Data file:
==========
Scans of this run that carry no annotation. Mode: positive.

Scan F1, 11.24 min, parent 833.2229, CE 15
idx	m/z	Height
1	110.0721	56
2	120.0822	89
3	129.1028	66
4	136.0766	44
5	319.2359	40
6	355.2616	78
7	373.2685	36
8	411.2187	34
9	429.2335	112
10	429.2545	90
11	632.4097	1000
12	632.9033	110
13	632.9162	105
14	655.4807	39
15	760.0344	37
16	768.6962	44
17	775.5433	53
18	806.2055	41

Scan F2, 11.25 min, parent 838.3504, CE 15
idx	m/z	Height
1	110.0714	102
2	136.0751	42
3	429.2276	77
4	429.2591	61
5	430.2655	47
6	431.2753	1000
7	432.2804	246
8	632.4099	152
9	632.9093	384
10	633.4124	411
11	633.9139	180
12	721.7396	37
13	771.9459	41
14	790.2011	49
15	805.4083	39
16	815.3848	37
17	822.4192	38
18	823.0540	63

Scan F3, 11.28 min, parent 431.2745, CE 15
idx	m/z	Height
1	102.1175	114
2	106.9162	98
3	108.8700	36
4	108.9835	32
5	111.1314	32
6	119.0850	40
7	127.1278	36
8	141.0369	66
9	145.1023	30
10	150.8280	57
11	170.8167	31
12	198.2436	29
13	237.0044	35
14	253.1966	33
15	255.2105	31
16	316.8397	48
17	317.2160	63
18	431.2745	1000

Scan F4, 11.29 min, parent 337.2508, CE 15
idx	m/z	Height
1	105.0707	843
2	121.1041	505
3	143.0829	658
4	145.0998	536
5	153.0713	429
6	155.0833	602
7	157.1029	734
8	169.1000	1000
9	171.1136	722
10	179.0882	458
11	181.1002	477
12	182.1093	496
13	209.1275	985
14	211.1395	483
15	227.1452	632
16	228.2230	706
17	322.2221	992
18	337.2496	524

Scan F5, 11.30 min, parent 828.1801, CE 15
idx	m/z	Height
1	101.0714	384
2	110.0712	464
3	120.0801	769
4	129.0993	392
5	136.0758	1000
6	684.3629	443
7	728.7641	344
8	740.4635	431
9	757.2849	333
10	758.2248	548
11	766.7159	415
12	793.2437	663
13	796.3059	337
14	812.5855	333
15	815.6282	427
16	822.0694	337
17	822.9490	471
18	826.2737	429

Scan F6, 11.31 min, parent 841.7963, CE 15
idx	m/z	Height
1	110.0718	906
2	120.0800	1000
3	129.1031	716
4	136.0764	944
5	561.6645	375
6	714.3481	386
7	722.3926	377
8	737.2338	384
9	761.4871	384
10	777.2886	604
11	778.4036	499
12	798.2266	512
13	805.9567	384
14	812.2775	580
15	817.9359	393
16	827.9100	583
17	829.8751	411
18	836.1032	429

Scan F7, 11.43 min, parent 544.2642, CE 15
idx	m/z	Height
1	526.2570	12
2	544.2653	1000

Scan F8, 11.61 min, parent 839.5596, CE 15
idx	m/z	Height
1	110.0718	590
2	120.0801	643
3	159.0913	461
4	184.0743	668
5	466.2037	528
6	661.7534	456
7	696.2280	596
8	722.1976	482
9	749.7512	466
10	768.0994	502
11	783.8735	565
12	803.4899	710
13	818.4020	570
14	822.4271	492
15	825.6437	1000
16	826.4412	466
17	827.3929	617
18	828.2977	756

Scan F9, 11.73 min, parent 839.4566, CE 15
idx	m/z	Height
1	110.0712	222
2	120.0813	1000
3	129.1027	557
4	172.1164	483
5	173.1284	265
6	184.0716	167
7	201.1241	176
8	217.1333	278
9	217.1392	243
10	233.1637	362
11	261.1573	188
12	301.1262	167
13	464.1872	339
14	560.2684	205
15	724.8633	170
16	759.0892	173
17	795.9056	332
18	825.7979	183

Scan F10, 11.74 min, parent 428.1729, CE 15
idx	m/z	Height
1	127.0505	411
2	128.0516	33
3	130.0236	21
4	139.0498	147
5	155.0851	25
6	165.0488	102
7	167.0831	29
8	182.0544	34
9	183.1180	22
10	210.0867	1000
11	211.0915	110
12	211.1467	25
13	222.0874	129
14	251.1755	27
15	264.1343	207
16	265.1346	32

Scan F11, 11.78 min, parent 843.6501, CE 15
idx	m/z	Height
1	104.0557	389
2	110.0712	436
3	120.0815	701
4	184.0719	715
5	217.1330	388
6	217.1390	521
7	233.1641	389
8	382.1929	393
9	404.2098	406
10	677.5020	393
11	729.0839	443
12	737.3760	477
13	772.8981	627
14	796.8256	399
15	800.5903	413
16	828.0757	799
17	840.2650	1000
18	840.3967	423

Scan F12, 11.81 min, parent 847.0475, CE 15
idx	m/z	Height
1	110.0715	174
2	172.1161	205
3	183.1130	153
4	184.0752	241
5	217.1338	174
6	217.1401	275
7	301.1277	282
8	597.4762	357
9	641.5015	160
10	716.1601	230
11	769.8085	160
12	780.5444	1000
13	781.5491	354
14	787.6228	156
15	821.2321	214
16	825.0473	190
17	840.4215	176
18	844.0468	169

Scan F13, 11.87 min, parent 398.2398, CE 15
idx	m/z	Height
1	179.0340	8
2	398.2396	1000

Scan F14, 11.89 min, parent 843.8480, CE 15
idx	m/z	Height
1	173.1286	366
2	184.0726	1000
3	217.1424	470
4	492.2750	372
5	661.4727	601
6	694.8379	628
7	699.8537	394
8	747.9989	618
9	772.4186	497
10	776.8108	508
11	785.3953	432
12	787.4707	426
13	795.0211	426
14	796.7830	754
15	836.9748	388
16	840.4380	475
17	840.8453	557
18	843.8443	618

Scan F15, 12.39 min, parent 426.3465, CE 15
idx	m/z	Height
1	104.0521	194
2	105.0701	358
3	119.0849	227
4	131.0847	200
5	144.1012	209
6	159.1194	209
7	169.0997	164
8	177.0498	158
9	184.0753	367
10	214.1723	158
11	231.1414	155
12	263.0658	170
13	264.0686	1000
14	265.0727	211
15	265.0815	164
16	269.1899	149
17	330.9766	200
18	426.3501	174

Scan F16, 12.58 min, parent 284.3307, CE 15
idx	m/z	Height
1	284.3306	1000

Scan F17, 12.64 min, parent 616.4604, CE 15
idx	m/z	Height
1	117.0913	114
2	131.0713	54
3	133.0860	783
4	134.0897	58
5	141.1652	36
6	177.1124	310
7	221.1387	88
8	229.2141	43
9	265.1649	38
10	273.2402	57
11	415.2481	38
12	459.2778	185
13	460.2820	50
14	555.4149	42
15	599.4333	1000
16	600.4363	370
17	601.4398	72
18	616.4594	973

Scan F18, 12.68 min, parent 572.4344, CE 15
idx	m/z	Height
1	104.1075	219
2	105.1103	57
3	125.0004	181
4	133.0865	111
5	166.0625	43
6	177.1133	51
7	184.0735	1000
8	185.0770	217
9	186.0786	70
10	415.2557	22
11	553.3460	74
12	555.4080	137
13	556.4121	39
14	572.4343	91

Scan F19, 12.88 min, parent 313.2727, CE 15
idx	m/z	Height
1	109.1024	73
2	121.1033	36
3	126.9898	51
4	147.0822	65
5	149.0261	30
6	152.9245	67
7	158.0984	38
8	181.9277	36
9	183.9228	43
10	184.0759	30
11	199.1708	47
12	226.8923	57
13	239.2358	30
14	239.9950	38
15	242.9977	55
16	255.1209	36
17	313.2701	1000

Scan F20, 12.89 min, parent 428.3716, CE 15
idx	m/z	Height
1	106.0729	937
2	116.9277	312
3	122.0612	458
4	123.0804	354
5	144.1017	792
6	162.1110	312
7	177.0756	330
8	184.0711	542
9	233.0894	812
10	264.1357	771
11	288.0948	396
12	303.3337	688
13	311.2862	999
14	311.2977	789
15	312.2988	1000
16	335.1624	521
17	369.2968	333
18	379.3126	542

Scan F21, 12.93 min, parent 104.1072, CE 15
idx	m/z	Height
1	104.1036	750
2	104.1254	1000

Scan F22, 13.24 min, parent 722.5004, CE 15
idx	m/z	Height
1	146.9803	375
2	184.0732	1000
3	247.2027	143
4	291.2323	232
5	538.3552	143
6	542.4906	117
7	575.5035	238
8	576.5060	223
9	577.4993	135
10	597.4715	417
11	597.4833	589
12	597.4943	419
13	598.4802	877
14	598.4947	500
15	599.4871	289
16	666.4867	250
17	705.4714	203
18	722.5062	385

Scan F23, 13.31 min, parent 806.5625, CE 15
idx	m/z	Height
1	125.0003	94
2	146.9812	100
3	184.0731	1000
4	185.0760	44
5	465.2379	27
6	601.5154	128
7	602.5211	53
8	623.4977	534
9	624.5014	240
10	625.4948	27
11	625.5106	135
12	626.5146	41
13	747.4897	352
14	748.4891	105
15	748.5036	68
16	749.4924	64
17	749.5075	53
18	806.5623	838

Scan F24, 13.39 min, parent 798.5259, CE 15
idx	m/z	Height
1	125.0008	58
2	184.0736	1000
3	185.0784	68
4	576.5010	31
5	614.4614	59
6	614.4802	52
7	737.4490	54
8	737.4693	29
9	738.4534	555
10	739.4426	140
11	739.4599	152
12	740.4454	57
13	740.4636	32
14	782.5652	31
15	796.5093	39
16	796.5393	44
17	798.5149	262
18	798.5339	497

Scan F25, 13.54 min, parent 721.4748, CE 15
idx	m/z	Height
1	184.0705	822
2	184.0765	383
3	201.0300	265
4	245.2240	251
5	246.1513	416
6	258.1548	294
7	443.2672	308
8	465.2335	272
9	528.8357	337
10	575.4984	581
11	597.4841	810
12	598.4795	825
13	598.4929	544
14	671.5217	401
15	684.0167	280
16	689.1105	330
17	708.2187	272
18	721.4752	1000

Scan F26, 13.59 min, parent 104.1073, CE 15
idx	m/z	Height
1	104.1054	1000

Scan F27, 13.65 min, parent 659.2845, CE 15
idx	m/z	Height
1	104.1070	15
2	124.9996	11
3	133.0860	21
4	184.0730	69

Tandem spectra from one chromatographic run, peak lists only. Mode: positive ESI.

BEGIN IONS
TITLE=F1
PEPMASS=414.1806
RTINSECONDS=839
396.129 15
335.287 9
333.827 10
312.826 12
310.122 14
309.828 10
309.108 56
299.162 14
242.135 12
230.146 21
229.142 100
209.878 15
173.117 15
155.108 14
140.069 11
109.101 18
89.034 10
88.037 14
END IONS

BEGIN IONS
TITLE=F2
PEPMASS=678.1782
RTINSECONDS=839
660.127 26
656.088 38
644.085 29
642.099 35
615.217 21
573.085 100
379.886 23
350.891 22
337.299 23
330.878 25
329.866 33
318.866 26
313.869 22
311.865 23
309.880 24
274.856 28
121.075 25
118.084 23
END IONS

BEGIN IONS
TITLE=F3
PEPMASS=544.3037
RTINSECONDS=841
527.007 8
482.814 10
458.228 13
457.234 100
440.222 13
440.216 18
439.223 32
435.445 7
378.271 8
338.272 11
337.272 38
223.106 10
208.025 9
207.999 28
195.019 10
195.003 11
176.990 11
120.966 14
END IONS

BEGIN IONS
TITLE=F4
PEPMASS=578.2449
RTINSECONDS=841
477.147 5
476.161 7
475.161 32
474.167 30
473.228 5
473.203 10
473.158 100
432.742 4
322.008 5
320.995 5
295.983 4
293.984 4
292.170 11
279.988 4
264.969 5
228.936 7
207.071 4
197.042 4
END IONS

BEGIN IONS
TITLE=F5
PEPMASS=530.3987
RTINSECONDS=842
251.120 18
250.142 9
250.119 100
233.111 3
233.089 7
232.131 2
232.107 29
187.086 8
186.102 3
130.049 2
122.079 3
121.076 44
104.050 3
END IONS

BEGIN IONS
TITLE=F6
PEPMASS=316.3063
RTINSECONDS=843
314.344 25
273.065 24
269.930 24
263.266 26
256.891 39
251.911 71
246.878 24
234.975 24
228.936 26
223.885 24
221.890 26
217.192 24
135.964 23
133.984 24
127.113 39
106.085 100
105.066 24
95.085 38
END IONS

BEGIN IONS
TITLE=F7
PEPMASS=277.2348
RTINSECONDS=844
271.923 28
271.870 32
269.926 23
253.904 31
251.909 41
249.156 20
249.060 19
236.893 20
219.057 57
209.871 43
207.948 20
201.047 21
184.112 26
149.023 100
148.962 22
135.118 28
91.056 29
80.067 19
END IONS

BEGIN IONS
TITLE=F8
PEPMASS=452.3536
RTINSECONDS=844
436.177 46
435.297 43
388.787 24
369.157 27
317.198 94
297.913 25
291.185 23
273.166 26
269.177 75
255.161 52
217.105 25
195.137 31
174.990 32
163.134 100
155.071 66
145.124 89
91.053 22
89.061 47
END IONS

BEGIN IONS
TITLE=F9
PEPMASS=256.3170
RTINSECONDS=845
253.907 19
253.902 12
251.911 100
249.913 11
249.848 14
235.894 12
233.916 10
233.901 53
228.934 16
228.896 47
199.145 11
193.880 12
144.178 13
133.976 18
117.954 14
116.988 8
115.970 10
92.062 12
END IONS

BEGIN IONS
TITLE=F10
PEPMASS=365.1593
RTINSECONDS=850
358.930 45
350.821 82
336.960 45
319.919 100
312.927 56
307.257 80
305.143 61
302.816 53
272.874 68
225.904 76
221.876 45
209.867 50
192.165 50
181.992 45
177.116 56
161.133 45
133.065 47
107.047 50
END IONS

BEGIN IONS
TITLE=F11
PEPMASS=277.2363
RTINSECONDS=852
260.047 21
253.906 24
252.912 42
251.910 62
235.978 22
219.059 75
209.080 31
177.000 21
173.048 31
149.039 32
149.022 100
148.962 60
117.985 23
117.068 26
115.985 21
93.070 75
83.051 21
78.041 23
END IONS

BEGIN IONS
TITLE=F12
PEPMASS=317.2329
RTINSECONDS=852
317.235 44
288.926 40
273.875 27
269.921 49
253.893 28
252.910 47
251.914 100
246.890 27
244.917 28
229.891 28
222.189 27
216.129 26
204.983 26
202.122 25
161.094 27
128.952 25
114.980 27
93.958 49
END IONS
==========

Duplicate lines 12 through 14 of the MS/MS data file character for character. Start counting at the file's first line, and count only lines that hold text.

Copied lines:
9	429.2335	112
10	429.2545	90
11	632.4097	1000